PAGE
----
The Real Facts on Government Pension Plans
From an editorial in the Lincoln Journal Star by City Councilman Jon Camp on the need to reform government sector pensions:
“A half-truth is the most cowardly of lies.”
In his Local View column (LJS, Aug. 2), David Engler, president of the Lincoln Firefighters’ Union, criticized 401(k) retirement plans (a type of defined “contribution” plan) and concerns I have voiced about the Police and Firefighters defined “benefit” Pension Plan.
Engler’s column quotes the biased National Institute on Retirement Security (NIRS) and contains half-truths.
NIRS’ Andrew G. Biggs, formerly the principal deputy commissioner of the Social Security Administration, has noted the NIRS “membership consists principally of public employee unions, the pension plans in which they participate, and the actuarial and investment firms that serve them.”
Engler’s editorial incorporated NIRS bias.
Facts or half-truths? Engler wrote, “By every independent measure the (Pension) fund is fiscally healthy.”
Fact: The Aug. 31, 2011, Actuarial Valuation Report stated: “If asset returns are not significantly higher than 7.50 percent (the assumed annual investment return) over the next few years … the employer contribution rate can be expected to increase significantly.” In 1999, the city’s contribution was $908,234; it is now $6.7 million and increasing.
Engler: “As recently as 2008, the Lincoln Police and Fire Pension was 100 percent funded. … Today it is 81 percent funded, and the reduction is due to the devastating recession. As the market recovers, so will the pension fund.”
Fact: The “market” value of the Pension fell from $181 million in 2007 to $135 million in 2010.
Engler’s “81 percent funded” figure uses “actuarial language”. There are three values of importance (8-31-2011 figures): (1) the Actuarial Accrued Value ($205 million), (2) Funding Value ($165 million) and (3) Market Value of assets ($148 million). Engler’s “81 percent” refers to the Funding Value ($40 million deficit), not the Market Value ($57 million deficit). Funding Value is an “actuarial” creation — not the same as the “market value” of the assets. The Pension Plan was 72 percent funded using “Market Value.”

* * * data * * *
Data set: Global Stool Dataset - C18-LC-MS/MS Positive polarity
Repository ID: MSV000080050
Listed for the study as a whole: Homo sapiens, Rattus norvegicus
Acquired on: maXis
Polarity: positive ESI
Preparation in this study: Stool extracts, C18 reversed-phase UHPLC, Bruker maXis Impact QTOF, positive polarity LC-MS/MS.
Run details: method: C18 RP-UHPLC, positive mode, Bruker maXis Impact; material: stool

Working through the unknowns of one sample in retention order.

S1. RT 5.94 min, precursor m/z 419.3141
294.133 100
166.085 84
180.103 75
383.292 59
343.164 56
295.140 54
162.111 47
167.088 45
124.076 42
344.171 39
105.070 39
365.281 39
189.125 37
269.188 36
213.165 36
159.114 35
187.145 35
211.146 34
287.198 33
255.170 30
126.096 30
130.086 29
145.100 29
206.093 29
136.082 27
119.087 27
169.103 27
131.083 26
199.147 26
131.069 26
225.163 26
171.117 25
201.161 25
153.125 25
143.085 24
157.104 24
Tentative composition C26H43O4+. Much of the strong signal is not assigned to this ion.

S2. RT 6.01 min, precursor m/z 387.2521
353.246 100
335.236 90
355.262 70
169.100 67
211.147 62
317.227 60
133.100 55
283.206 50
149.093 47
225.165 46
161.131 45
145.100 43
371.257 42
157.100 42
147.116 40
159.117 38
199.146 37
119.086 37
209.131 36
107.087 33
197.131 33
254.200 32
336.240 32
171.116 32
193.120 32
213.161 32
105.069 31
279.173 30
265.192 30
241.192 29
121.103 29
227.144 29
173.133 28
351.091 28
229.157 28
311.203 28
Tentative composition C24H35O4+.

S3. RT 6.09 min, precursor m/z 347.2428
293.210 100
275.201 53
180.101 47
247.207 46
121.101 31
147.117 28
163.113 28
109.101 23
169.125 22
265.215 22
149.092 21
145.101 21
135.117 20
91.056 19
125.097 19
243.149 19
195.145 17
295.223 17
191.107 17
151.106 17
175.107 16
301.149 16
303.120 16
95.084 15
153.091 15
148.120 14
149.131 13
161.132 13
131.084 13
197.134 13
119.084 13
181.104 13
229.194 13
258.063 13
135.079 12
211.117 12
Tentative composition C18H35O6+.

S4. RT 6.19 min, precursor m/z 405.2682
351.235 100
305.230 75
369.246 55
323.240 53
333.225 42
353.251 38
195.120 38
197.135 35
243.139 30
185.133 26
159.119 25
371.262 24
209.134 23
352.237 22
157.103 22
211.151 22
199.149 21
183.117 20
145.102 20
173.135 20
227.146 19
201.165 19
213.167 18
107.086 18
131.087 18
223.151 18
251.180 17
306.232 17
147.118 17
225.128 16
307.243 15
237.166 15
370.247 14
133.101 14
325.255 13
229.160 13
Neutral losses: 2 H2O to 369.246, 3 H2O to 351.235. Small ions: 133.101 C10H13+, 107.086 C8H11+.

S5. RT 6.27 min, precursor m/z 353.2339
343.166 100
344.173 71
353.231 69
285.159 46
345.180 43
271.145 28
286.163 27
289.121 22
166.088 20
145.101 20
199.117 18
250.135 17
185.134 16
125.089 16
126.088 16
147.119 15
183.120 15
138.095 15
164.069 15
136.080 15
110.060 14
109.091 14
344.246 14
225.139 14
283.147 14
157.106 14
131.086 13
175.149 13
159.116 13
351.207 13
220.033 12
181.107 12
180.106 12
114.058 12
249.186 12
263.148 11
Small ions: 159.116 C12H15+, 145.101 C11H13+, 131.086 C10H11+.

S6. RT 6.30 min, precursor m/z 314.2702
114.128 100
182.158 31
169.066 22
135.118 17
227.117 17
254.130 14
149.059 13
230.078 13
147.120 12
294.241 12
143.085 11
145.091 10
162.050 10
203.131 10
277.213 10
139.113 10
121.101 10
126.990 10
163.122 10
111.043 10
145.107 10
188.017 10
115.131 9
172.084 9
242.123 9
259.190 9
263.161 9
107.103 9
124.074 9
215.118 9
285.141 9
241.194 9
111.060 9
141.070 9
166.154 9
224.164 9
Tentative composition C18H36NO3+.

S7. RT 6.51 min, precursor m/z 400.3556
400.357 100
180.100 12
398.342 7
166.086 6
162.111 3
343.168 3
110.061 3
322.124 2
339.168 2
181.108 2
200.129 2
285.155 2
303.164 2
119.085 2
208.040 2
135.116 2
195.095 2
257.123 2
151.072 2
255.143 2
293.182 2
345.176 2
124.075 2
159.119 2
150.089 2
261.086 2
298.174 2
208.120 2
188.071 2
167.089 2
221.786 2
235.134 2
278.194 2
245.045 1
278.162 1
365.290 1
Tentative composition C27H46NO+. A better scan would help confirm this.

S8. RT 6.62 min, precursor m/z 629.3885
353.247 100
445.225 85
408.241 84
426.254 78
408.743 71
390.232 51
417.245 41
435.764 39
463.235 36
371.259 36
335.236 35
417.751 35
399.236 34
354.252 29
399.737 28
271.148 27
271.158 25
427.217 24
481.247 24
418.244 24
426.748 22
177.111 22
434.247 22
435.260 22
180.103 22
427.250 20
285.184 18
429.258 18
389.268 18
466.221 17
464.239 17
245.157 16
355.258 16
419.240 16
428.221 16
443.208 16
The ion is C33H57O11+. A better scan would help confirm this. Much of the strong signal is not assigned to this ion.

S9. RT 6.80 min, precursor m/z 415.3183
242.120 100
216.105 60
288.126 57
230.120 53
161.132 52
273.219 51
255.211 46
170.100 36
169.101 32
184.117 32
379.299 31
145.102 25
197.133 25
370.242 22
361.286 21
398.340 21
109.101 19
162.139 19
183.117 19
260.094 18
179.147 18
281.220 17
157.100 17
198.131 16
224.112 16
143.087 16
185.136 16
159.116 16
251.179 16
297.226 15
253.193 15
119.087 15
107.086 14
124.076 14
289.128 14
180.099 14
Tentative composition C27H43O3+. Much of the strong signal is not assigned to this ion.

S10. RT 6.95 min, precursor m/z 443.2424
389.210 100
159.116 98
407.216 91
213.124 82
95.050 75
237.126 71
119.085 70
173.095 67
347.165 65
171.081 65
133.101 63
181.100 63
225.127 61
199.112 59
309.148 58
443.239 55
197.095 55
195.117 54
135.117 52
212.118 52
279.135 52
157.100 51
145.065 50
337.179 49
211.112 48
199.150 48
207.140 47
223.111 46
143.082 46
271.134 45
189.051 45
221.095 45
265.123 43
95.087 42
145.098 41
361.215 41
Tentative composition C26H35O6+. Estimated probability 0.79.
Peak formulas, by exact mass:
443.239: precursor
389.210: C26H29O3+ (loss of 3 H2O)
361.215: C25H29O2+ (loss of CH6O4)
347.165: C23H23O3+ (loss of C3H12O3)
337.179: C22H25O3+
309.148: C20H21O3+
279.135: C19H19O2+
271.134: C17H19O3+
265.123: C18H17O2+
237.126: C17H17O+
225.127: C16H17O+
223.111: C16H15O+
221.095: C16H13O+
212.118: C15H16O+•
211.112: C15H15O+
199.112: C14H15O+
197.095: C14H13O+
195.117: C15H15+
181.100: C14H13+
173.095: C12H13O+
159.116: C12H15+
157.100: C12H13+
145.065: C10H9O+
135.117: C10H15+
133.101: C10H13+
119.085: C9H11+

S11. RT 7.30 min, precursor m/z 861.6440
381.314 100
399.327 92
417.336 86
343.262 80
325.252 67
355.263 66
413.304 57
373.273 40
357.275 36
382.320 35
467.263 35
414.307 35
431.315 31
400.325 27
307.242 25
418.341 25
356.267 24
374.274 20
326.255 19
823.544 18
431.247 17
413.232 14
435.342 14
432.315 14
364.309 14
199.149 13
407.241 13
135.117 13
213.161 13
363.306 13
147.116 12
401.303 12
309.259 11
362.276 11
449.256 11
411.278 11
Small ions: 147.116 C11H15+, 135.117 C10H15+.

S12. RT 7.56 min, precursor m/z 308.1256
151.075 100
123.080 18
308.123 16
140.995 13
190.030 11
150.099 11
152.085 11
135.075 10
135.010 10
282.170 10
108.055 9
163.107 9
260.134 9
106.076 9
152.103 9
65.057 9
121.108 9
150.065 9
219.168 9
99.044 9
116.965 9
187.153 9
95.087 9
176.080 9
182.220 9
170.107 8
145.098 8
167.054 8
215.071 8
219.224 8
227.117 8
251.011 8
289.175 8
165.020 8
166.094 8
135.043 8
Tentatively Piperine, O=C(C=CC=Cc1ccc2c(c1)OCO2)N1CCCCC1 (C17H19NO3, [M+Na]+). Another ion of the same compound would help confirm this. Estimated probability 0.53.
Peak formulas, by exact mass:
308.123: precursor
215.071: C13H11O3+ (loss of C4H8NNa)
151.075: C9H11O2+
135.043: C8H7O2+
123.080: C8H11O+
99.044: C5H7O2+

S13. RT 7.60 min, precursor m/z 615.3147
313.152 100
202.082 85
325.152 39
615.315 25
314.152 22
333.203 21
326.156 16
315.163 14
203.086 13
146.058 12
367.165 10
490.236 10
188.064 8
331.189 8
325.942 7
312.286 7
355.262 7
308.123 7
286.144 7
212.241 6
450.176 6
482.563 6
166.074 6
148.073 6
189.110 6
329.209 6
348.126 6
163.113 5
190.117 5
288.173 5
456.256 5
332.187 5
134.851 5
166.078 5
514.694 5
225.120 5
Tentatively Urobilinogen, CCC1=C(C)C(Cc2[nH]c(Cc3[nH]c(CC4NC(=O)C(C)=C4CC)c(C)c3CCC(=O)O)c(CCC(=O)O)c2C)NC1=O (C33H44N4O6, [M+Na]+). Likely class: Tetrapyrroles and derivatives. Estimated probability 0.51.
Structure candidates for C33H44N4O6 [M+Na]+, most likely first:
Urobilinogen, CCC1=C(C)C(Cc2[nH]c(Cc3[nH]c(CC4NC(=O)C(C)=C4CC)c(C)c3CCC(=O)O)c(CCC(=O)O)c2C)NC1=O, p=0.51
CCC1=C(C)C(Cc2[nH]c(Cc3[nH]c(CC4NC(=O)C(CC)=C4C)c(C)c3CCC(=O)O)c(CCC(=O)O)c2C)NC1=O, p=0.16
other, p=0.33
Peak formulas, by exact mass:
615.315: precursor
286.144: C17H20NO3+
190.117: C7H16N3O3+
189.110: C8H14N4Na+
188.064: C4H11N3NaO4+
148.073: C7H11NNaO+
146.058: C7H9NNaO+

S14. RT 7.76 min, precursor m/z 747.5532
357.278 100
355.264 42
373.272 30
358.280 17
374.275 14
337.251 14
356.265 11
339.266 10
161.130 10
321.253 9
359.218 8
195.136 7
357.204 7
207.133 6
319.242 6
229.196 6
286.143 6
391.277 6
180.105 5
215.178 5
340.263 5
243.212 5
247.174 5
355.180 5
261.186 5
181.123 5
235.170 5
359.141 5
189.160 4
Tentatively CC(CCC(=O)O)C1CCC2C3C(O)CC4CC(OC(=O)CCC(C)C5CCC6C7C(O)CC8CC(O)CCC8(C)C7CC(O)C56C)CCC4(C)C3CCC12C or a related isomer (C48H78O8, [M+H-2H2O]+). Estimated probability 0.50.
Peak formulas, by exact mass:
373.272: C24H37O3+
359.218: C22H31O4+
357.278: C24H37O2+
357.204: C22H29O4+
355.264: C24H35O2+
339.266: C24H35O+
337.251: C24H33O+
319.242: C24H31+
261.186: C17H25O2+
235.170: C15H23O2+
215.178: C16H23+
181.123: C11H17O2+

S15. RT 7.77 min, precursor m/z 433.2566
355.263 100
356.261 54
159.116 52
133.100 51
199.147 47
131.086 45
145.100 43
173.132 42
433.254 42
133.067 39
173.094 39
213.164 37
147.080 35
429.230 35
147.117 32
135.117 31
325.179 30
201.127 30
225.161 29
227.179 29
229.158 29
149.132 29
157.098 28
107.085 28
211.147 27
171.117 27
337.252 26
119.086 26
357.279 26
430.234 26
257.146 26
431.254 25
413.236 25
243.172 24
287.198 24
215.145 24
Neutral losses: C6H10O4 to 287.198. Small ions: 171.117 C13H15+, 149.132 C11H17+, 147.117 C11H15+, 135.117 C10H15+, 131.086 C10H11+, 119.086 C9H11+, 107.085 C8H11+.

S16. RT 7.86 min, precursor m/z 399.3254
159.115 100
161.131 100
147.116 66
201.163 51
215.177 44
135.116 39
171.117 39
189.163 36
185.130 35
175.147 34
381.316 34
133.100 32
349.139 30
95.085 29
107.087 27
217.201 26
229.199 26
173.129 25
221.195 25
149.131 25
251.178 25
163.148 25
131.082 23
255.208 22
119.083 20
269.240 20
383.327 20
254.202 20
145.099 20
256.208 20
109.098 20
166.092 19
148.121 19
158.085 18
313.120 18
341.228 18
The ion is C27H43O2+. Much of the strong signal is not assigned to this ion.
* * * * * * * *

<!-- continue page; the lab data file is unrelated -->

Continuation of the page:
Without Mayor Chris Beutler’s 2009 modifications of two key Pension Plan “actuarial assumptions,” the “81 percent of Funding Value” would be closer to “72 percent of Market Value.”
Since 1999, I have suggested the 7.5 percent earnings assumption is too high –during those 13 years, the investment return exceeded 7.5 percent only three times. Current U.S. Treasury Bond rates for 30 years are 2.6 percent. If Engler is so sure the “market will recover,” will he and his fellow pension participants guarantee the investment return instead of Lincoln taxpayers?
Engler: The amount of taxpayer dollars that go into the firefighter and police fund is limited, with nearly 80 percent … coming from our own paychecks and investment earnings.
Fact: The plan participants contribute an average of 6.69 percent of their compensation. The remaining costs of the Pension Plan are paid from Lincoln taxpayers’ real estate taxes, less investment earnings. The city’s contribution for 2011 was 18.02 percent of compensation, nearly three times as much as plan participants, and a one-year increase from 15.62 percent in 2010. Engler’s 80 percent figure has no relevance to employee contributions.
Engler: “(F)irefighters and police officers don’t receive Social Security, and our pensions are our only source of retirement income.”
Fact: Lincoln’s firefighters and police officers do not contribute the 6.2 percent to Social Security that other workers do. But the 6.69 percent they contribute to the Pension Plan provides, in Engler’s words, a “modest” 64 percent of regular pay at retirement.
How many Lincolnites would gladly decline contributing 6.2 percent to Social Security and instead contribute 6.69 percent to the Police/Firefighters Pension Plan and receive “64 percent of their highest year’s pay” for life? At a retirement age as young as 48-50?
Engler is disingenuous saying the Pension Plan is their “only source of retirement income.” How many firefighters have second or third jobs because they work Kelly days providing considerable free time – and draw Social Security or retirement from those other jobs? How many firefighters have second careers after retirement that provide additional retirement benefits and Social Security?
The City of Lincoln has three alternatives to improve the police and firefighters retirement benefits: (1) require more contributions by the Pension participants, (2) reduce Pension benefit levels, and/or (3) convert to a defined contribution plan.